Summary: Diversity of desktop environments is evidently on the rise, with corporate backers driving some of it
2013 was a fantastic year for GNU/Linux, not just in portable devices but also on desktops. SteamOS is an example of desktop GNU/Linux becoming a gaming powerhouse, breaking down a long-lasting barrier to adoption.
When it comes to desktop environments, there have been some “distinct developments”  and (re)introduction of more diversity, such as MDM . Towards the end of this year we also get acquainted again with Enlightenment [3-5], a truly beautiful desktop environment that has been getting some corporate backing in recent years. Finally, there’s also LXLE , which shows that innovation and exploration of new routes should not be considered a thing of the past. A lot of companies build proprietary systems on top of GNU/Linux now (especially but not only in portable devices), adding to the diversity in a less transparent way.
2014 will almost definitely be another big step forward for desktop GNU/Linux. █
Related/contextual items from the news:
The year 2013 had its own distinct developments, but most of what happened in the last twelve months were continuations of events that were already happening. It was a year of continued development, of trends reaching natural conclusions, rather than of new ones beginning.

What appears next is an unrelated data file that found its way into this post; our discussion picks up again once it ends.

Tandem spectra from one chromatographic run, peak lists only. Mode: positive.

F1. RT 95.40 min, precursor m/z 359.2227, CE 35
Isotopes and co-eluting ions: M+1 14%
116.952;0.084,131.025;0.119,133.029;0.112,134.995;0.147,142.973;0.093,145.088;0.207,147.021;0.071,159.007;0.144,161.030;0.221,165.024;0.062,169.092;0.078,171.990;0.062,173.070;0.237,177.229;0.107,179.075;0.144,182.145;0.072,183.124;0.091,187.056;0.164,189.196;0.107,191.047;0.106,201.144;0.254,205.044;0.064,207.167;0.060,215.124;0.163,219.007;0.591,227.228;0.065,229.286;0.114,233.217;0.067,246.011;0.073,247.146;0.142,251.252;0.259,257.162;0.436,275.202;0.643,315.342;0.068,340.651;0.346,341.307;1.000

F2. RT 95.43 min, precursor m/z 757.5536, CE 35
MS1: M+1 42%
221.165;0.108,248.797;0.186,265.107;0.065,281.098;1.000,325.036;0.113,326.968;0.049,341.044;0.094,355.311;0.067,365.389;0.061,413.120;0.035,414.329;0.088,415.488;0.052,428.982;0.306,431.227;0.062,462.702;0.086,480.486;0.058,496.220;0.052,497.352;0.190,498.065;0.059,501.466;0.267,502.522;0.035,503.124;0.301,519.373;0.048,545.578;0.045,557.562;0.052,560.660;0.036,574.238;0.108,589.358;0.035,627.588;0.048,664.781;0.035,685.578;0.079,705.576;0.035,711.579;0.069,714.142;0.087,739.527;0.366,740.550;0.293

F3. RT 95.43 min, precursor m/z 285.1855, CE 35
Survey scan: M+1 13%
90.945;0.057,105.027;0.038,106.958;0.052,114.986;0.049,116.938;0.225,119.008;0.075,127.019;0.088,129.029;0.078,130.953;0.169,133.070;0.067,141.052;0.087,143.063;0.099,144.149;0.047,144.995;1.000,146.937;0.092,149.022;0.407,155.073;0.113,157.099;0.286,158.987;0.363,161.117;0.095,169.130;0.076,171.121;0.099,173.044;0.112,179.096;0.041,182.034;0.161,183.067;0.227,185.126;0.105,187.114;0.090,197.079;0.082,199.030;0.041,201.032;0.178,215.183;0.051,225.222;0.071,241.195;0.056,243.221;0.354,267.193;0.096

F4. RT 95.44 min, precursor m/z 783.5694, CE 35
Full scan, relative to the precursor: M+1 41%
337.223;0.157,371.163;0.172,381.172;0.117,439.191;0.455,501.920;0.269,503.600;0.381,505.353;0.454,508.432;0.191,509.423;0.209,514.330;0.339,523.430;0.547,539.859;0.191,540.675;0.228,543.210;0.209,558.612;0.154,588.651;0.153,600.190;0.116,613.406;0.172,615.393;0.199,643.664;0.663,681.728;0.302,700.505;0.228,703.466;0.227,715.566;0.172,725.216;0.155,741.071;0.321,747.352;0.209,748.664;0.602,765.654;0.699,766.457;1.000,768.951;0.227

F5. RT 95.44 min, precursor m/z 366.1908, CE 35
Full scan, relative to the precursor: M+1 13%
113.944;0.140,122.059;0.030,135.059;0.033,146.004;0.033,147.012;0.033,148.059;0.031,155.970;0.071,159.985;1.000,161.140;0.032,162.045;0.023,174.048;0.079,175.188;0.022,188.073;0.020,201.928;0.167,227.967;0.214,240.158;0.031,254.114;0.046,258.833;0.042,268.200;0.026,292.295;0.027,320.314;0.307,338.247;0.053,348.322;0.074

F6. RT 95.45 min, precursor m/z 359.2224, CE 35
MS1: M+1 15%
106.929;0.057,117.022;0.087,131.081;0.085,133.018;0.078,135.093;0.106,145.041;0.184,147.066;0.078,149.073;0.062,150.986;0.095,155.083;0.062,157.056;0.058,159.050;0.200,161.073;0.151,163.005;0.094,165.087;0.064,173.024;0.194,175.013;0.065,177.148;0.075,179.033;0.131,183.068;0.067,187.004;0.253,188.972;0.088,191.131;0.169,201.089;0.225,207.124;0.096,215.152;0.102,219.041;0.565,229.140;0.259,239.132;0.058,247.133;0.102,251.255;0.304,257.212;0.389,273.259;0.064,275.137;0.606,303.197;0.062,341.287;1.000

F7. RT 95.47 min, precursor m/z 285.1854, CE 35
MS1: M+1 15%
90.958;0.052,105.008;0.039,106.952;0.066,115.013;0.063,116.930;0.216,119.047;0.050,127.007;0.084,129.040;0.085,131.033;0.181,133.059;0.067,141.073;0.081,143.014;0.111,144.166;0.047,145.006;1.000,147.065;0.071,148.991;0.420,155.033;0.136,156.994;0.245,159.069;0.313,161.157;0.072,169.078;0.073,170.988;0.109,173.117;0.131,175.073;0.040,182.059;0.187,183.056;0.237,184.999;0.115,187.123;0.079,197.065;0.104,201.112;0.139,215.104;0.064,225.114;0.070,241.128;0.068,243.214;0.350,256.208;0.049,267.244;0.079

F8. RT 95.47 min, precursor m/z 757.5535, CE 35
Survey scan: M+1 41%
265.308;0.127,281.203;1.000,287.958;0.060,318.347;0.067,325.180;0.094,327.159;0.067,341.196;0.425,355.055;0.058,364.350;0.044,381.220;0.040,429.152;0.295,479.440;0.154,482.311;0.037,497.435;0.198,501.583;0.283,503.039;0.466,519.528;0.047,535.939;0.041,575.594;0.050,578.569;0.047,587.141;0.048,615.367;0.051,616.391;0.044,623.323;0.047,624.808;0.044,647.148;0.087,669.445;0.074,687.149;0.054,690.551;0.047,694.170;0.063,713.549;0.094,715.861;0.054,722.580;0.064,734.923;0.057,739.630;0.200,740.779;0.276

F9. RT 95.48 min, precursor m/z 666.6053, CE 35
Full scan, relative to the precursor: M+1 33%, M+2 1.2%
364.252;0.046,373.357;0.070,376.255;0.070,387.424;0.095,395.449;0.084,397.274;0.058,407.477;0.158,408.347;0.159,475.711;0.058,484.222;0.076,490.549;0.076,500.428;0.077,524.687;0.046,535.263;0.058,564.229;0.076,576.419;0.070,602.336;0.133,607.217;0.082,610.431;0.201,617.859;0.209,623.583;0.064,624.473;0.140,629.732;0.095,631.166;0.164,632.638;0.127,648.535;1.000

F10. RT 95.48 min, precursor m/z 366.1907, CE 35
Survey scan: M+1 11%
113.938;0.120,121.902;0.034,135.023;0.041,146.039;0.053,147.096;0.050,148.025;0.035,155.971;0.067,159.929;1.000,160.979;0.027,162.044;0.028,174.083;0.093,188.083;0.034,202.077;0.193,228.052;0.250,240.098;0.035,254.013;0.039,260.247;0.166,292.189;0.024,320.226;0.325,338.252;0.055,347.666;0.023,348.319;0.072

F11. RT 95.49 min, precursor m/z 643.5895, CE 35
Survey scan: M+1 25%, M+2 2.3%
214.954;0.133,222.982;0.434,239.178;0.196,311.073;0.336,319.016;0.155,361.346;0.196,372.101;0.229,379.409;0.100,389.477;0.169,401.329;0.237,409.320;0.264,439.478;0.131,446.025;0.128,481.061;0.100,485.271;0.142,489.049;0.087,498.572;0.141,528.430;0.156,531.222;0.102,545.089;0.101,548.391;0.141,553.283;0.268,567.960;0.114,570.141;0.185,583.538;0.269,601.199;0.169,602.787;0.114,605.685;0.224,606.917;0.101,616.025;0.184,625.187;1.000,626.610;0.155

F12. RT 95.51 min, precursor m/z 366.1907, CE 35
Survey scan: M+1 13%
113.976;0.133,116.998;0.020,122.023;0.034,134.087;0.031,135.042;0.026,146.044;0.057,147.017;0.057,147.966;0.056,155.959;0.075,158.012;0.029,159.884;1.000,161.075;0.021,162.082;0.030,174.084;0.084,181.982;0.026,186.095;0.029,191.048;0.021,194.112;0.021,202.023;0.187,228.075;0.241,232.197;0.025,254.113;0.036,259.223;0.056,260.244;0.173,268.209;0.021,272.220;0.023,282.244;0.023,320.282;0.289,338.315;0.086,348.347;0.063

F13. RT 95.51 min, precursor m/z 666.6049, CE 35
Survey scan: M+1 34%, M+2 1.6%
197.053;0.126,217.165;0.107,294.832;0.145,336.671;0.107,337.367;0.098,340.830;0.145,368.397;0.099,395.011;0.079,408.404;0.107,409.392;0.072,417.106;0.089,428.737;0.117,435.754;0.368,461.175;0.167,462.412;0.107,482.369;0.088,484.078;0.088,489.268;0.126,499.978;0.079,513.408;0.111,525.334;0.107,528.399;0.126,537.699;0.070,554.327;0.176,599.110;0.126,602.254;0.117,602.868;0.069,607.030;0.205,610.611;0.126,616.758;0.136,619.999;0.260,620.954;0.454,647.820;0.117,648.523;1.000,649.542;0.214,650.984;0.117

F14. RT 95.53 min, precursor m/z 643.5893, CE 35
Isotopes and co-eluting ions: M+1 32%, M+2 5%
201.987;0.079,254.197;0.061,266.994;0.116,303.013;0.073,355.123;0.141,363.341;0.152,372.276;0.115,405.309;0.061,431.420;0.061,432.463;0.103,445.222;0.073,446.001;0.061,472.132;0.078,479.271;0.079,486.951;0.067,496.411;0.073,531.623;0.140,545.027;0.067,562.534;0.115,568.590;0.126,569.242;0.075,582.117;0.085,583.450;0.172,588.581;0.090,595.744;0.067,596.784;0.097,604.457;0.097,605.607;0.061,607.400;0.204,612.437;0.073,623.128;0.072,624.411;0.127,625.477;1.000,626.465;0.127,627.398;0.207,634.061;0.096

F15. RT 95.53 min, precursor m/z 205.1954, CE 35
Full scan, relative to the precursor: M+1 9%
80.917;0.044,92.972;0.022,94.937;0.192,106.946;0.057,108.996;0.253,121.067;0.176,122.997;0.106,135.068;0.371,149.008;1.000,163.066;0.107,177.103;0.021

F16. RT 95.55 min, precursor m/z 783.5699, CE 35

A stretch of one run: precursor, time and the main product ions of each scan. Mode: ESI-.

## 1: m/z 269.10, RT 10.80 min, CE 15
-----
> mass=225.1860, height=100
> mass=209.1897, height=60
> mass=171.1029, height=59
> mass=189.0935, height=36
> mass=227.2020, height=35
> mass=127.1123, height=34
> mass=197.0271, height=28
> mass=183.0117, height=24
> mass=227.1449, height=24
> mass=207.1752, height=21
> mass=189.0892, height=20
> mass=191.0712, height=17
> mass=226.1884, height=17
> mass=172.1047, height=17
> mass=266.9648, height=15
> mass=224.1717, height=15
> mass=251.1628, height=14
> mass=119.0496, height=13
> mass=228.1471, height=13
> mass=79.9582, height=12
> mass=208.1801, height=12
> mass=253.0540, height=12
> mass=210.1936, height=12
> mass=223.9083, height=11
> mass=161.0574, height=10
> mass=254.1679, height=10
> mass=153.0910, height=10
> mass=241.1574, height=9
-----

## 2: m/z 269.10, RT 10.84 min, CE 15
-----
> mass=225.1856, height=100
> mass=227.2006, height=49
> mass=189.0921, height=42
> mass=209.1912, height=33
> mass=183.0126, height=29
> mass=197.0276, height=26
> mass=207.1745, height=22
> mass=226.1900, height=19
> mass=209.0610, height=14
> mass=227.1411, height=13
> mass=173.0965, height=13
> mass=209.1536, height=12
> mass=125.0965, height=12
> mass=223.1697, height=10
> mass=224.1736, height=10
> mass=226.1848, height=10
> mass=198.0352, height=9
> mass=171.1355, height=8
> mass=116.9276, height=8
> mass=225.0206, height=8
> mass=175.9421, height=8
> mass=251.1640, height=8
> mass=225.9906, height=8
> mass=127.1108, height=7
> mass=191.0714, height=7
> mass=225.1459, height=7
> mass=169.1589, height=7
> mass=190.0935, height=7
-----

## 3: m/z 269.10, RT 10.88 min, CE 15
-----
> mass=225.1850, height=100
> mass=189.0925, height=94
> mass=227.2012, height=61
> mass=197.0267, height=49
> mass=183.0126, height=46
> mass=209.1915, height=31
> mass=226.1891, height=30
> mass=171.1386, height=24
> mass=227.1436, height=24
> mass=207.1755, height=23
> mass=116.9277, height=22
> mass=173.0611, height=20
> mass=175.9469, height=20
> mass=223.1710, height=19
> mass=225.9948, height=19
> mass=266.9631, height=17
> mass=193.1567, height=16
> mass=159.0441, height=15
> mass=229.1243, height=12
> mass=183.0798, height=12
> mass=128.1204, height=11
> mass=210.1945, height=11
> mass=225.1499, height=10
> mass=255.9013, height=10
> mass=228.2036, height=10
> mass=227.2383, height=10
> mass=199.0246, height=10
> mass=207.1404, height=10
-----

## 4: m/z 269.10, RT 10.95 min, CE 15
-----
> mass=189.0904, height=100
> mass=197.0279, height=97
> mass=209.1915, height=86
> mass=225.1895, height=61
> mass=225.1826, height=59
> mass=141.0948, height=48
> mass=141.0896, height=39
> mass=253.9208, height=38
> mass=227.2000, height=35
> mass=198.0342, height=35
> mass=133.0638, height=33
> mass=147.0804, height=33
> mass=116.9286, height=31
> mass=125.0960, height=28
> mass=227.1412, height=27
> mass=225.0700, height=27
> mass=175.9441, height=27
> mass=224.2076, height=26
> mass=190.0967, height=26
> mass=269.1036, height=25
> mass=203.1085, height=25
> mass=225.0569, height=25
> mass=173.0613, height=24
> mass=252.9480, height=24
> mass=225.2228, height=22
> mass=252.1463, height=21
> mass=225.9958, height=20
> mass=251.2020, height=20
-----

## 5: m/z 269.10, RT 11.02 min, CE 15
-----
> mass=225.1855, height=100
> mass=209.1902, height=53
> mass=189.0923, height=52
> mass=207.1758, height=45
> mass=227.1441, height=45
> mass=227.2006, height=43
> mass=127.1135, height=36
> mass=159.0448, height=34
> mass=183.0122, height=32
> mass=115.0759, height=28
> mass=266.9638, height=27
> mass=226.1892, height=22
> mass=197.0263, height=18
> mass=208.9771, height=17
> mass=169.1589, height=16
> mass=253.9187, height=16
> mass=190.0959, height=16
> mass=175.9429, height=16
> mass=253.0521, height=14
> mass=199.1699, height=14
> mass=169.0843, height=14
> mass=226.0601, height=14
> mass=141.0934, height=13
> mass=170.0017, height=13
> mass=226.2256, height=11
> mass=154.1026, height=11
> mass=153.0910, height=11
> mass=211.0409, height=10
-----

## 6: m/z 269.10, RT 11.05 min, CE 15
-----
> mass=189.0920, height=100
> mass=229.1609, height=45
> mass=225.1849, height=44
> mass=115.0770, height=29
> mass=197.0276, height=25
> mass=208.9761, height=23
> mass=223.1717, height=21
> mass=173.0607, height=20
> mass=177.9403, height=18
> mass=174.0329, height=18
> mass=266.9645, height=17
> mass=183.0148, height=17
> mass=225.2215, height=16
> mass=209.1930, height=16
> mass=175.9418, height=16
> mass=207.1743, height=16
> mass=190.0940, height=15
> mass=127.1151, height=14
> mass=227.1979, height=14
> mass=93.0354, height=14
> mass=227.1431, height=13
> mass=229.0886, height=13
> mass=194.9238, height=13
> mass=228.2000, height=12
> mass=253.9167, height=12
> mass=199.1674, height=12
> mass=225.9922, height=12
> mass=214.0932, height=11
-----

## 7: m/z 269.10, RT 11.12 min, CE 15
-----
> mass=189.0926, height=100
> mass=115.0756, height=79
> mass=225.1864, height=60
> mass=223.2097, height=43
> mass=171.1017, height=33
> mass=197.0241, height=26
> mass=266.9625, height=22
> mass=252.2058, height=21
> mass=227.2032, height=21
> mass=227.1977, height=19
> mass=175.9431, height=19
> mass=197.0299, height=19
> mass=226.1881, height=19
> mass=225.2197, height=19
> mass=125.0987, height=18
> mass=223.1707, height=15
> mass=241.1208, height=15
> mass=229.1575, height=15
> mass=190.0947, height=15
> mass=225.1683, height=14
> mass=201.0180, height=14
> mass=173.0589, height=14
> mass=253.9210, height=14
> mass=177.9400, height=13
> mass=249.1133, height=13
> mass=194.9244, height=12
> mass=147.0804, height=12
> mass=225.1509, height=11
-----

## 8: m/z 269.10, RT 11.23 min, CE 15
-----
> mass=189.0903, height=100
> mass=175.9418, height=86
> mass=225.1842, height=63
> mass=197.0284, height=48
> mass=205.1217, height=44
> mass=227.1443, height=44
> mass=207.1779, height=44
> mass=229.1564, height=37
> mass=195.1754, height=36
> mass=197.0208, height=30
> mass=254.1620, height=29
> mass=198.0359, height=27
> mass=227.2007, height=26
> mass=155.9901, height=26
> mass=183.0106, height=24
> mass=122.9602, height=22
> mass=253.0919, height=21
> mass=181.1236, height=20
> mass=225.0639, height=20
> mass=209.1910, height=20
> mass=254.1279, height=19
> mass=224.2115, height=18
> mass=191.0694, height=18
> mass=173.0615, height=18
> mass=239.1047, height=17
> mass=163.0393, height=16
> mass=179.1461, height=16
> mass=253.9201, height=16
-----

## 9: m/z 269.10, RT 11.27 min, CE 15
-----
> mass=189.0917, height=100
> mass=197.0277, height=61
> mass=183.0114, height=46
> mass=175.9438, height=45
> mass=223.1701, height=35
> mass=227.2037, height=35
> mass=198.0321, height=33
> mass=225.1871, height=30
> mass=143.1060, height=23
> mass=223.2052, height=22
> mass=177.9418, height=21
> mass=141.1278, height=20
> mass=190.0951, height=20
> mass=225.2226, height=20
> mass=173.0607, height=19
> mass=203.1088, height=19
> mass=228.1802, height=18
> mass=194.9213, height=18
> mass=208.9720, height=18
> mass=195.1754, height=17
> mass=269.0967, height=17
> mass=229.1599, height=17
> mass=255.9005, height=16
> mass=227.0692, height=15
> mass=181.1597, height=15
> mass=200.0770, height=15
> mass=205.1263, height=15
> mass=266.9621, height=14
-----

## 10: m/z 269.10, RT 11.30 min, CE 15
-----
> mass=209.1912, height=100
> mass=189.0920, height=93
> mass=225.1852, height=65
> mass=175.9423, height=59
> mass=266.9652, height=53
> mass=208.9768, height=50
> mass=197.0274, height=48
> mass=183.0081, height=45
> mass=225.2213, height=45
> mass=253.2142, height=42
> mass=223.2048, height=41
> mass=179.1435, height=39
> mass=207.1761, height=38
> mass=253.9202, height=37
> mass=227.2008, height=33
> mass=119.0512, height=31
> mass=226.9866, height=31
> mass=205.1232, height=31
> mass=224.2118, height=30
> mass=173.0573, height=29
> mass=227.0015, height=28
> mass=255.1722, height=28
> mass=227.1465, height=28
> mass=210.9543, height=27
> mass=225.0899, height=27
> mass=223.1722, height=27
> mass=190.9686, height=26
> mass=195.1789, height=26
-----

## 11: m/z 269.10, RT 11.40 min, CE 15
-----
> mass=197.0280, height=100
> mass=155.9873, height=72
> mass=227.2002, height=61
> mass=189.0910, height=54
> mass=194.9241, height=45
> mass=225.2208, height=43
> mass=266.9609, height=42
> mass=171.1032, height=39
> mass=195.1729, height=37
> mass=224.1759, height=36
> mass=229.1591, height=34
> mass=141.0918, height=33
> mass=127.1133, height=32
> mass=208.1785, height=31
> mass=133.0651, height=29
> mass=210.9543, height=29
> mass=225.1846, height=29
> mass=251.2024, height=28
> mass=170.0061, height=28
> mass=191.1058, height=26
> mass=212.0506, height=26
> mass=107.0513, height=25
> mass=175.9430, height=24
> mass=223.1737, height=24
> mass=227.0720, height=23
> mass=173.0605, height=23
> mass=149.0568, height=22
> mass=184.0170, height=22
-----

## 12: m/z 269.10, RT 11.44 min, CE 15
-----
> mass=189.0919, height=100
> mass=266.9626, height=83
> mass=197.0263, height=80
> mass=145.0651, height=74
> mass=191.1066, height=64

Whether you are looking at crowdfunding, games, the continued efforts of Ubuntu or GNOME, women in computing, or the new innovations at open hardware, the impression of 2013 remains the same. You could almost call it 2012, Part 2, except that many of the continuing stories began even earlier.
The MDM display manager was introduced for the release of Linux Mint 13. Though MDM was forked from GDM, the list of features is far more extensive. This display manager supports different greeters, each with their own stylish set of themes. I wanted to show off some of these awesome themes, so here they are for your enjoyment.
Terminology, the terminal emulator for the Enlightenment desktop built atop their EFL libraries, is up to version 0.4 and it’s landed heavy with new features.
Many major things have happened to EFL in the past year since EFL 1.7 first came out. The usual has been done in fixing bugs, optimizing speed and memory footprint, and much much more. These are just some hilights of what has been done since 1.7, so don’t take this as a complete list. Take a look at the NEWS files for more expansive information if you want that.